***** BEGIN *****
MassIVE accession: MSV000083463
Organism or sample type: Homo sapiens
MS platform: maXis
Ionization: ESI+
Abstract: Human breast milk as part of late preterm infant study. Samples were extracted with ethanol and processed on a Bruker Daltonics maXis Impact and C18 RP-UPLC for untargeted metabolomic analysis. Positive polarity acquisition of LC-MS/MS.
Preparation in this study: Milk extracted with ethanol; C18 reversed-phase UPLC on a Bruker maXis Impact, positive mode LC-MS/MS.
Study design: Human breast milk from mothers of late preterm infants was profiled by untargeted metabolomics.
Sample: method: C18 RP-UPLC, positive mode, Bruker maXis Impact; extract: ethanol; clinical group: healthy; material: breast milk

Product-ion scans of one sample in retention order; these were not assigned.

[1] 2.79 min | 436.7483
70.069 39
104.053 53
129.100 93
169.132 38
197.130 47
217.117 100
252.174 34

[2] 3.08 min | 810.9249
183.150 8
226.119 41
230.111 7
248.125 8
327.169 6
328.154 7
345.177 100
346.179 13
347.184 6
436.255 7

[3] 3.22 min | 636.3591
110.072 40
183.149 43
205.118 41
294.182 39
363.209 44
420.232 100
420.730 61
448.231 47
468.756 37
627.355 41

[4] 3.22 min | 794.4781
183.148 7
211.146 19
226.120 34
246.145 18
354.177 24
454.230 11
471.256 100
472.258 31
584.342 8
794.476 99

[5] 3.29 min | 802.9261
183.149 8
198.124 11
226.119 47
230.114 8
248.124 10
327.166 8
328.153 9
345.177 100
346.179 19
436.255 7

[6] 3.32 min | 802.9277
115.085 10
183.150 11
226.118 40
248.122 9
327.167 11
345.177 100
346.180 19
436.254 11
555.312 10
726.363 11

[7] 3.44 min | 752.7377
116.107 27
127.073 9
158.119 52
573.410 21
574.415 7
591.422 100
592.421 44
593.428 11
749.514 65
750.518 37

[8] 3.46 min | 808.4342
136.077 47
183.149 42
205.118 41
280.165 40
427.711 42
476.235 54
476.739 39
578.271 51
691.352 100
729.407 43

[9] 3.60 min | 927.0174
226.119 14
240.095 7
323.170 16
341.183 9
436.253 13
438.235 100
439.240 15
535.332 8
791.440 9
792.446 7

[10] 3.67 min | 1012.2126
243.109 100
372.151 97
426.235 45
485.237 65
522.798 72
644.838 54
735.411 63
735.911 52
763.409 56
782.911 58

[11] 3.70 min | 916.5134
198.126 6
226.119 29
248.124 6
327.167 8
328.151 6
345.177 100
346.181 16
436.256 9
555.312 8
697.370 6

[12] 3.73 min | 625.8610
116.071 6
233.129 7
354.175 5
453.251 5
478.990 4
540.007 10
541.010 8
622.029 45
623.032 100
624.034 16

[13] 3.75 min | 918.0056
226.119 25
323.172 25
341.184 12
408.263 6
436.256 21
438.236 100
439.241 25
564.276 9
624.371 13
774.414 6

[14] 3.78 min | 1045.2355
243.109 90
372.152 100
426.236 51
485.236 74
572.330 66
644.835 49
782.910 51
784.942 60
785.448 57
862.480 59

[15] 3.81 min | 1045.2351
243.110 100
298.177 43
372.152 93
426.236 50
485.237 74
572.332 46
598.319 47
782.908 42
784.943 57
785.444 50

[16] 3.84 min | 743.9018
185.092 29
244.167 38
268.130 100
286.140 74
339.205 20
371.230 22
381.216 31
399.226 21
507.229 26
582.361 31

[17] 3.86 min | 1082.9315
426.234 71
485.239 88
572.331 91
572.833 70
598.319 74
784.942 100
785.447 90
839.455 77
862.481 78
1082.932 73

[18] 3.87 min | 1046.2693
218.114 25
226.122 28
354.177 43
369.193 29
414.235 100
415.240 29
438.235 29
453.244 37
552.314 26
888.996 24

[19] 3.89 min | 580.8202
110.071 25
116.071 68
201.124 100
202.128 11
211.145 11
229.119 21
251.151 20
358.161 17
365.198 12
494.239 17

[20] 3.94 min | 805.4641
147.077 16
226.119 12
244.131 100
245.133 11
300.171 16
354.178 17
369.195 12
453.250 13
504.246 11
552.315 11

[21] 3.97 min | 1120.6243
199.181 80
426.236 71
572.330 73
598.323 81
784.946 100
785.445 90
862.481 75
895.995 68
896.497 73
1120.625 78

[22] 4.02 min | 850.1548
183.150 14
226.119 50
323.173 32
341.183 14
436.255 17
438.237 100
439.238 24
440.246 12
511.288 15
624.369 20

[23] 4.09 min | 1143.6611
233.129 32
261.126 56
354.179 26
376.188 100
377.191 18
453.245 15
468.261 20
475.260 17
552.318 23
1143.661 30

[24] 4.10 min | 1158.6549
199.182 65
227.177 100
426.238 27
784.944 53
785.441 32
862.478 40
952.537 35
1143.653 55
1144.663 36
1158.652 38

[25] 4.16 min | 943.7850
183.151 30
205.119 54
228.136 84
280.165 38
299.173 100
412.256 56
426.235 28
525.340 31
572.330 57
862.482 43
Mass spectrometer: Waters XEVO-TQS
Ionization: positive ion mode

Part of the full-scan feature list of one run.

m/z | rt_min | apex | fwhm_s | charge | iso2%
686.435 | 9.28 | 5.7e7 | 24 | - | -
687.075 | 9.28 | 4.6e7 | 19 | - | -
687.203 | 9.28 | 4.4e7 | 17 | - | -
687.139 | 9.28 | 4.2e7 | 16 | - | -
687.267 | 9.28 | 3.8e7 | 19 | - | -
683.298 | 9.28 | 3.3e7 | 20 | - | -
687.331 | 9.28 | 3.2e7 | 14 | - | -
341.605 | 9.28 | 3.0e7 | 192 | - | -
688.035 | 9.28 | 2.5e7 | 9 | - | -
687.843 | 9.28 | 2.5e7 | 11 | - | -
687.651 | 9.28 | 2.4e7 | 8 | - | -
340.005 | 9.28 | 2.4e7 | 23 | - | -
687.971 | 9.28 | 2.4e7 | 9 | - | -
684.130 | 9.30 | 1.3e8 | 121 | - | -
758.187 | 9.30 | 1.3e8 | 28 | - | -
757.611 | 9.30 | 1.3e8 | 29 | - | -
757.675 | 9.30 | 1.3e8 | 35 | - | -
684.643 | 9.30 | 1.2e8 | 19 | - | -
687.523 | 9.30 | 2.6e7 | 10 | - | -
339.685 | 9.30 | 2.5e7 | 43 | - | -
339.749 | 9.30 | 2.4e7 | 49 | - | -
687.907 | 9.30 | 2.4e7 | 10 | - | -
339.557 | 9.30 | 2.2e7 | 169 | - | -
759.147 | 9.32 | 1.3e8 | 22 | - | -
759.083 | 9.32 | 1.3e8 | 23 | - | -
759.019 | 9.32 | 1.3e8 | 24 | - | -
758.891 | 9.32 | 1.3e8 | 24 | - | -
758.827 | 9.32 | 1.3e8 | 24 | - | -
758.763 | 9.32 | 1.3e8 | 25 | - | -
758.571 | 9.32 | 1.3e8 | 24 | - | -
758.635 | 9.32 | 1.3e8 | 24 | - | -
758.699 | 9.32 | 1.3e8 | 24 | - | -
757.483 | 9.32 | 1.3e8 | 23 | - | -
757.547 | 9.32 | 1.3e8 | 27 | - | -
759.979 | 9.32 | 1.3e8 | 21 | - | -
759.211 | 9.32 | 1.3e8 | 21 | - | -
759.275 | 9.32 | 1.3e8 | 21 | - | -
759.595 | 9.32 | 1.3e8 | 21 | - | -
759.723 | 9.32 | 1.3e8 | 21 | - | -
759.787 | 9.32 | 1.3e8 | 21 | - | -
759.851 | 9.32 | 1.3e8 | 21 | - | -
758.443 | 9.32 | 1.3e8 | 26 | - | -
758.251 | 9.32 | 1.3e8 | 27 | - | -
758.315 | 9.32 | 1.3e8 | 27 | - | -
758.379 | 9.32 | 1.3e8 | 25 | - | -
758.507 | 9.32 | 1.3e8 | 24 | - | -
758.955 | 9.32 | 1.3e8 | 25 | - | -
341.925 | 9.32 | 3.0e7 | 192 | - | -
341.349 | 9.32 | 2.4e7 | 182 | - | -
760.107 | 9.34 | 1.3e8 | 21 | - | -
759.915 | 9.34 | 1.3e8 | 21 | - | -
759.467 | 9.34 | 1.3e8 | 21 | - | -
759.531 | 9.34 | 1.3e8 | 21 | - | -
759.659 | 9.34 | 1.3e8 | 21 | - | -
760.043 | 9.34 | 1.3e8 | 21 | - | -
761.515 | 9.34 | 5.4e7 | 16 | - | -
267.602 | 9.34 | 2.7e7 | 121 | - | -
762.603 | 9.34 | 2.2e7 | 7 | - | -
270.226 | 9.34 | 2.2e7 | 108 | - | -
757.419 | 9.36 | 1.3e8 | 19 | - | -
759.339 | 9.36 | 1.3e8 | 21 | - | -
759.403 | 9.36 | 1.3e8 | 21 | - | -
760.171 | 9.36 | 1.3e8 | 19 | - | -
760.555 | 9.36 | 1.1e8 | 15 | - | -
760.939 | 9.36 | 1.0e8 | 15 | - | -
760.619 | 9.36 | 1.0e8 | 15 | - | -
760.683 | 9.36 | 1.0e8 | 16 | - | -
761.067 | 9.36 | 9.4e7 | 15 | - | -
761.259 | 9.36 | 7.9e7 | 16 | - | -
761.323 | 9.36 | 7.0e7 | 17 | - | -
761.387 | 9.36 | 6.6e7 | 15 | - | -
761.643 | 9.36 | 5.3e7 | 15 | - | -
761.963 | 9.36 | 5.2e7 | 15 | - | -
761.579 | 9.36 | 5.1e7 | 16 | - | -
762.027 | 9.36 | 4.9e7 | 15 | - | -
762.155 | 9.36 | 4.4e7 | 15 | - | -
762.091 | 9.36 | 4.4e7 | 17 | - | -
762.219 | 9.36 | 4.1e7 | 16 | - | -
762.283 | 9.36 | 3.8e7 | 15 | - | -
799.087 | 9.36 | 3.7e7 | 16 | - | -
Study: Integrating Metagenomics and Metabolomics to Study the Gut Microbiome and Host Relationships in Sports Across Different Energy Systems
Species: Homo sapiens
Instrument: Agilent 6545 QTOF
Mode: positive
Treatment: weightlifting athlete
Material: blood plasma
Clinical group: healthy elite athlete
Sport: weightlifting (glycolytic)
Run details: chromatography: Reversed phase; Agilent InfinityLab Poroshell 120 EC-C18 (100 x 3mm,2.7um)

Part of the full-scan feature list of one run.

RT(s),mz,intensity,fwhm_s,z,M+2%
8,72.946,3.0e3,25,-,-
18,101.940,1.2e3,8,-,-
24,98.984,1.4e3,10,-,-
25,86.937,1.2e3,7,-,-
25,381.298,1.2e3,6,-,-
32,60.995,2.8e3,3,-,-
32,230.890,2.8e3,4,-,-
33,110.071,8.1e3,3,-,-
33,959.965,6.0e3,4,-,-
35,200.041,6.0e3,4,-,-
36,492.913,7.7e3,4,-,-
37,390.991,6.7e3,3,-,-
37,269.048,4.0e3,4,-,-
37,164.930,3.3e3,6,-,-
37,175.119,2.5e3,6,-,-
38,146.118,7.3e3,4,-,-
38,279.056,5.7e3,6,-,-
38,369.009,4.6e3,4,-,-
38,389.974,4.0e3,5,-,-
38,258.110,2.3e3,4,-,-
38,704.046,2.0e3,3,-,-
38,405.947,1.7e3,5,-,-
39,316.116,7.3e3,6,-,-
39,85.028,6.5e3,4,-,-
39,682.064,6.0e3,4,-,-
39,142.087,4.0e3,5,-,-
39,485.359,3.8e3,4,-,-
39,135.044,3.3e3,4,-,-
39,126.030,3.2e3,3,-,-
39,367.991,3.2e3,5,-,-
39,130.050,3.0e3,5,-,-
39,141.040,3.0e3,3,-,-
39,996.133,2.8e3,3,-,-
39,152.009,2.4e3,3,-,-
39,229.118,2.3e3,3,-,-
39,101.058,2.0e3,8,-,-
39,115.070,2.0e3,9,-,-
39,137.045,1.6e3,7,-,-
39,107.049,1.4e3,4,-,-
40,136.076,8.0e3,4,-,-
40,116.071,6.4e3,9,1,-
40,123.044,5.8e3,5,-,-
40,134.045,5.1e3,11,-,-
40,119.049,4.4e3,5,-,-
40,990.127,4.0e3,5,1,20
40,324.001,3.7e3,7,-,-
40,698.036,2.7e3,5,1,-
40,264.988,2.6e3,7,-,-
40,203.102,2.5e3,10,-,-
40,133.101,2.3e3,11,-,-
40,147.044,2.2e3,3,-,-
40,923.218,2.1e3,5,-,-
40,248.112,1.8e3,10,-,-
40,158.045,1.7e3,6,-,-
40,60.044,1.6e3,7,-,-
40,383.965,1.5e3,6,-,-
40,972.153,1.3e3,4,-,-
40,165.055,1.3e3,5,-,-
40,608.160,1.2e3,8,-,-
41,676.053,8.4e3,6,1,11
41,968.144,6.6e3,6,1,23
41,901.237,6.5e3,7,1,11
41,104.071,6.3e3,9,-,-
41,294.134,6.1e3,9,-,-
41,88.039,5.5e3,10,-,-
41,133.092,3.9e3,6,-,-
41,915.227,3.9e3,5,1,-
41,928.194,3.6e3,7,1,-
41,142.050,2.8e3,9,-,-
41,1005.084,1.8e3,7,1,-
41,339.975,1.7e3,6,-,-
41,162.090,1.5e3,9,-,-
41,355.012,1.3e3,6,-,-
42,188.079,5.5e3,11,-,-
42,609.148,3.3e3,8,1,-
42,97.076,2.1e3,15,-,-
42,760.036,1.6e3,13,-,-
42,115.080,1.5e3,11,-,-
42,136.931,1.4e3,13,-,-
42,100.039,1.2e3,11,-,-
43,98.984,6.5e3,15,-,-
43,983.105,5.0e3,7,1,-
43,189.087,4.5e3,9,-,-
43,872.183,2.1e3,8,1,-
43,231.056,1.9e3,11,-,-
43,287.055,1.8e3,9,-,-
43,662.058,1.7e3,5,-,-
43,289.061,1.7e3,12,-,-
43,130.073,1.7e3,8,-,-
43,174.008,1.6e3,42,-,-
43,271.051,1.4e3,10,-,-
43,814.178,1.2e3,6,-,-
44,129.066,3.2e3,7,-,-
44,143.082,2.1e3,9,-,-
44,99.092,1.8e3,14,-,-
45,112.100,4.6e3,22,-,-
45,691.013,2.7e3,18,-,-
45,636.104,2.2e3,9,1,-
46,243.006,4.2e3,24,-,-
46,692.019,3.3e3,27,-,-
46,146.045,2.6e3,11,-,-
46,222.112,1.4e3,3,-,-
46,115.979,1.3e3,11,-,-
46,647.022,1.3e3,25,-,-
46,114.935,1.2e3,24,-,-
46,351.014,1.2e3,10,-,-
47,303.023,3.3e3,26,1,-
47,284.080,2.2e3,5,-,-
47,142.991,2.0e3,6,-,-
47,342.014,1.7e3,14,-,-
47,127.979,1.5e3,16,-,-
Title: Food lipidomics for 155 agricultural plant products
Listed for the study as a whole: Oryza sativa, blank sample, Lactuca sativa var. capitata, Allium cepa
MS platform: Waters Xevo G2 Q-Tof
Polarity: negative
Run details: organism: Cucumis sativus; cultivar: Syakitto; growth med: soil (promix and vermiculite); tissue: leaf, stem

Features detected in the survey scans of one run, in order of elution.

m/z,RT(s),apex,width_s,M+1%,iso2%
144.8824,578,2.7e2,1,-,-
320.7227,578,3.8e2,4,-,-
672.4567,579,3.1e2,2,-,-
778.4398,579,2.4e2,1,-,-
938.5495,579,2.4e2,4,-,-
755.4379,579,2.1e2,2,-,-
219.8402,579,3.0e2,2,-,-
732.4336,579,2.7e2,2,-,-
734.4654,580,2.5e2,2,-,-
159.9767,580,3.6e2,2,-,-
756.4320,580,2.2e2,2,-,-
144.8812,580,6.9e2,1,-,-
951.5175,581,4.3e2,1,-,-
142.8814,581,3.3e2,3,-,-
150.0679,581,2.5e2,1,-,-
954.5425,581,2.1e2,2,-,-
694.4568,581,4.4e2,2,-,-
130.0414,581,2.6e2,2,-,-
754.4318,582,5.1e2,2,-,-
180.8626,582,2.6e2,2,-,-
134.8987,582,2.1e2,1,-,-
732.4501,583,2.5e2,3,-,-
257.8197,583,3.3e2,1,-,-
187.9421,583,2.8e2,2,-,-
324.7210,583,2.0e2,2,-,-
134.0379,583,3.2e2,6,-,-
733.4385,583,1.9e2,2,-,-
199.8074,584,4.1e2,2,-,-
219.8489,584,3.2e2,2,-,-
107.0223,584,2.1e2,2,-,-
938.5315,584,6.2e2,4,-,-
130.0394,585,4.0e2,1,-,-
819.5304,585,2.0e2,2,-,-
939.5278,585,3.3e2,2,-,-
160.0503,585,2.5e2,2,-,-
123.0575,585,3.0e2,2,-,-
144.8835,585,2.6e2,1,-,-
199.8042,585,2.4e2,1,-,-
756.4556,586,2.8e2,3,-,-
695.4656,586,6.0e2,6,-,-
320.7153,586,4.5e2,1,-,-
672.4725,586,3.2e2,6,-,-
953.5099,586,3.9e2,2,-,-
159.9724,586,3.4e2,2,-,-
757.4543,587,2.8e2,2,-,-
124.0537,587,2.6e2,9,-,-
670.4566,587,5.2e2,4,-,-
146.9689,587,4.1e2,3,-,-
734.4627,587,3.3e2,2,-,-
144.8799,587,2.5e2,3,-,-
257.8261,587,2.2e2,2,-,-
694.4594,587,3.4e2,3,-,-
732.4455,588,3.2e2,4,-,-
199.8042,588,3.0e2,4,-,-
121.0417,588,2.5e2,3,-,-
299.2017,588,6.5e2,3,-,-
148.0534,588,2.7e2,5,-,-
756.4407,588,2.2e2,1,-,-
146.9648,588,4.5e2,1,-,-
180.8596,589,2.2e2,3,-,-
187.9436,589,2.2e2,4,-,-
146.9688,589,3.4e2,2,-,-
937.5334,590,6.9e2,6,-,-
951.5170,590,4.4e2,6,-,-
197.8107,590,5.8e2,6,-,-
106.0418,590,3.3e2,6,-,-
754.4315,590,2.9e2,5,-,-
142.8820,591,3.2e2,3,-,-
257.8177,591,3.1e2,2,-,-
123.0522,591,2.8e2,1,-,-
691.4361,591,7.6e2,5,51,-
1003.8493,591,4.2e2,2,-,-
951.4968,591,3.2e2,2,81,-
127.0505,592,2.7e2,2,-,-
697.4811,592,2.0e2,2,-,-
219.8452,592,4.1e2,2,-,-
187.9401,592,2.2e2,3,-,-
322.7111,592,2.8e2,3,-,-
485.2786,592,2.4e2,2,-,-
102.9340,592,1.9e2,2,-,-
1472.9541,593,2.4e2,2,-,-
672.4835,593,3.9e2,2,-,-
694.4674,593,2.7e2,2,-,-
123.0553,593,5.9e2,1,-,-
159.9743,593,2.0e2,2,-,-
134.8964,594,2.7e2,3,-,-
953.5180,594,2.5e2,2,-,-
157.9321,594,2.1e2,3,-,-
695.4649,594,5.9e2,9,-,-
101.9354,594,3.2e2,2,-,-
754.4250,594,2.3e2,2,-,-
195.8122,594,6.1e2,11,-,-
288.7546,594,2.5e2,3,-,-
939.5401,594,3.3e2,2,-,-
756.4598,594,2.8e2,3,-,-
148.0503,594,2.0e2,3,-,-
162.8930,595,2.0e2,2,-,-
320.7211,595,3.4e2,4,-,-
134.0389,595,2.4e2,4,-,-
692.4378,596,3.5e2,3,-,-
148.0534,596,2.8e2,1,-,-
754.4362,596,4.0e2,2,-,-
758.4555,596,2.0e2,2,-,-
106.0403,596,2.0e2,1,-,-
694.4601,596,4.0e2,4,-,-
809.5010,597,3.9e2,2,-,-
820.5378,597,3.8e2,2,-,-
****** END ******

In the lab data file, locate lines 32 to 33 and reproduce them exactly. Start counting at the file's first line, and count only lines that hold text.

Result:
205.118 41
294.182 39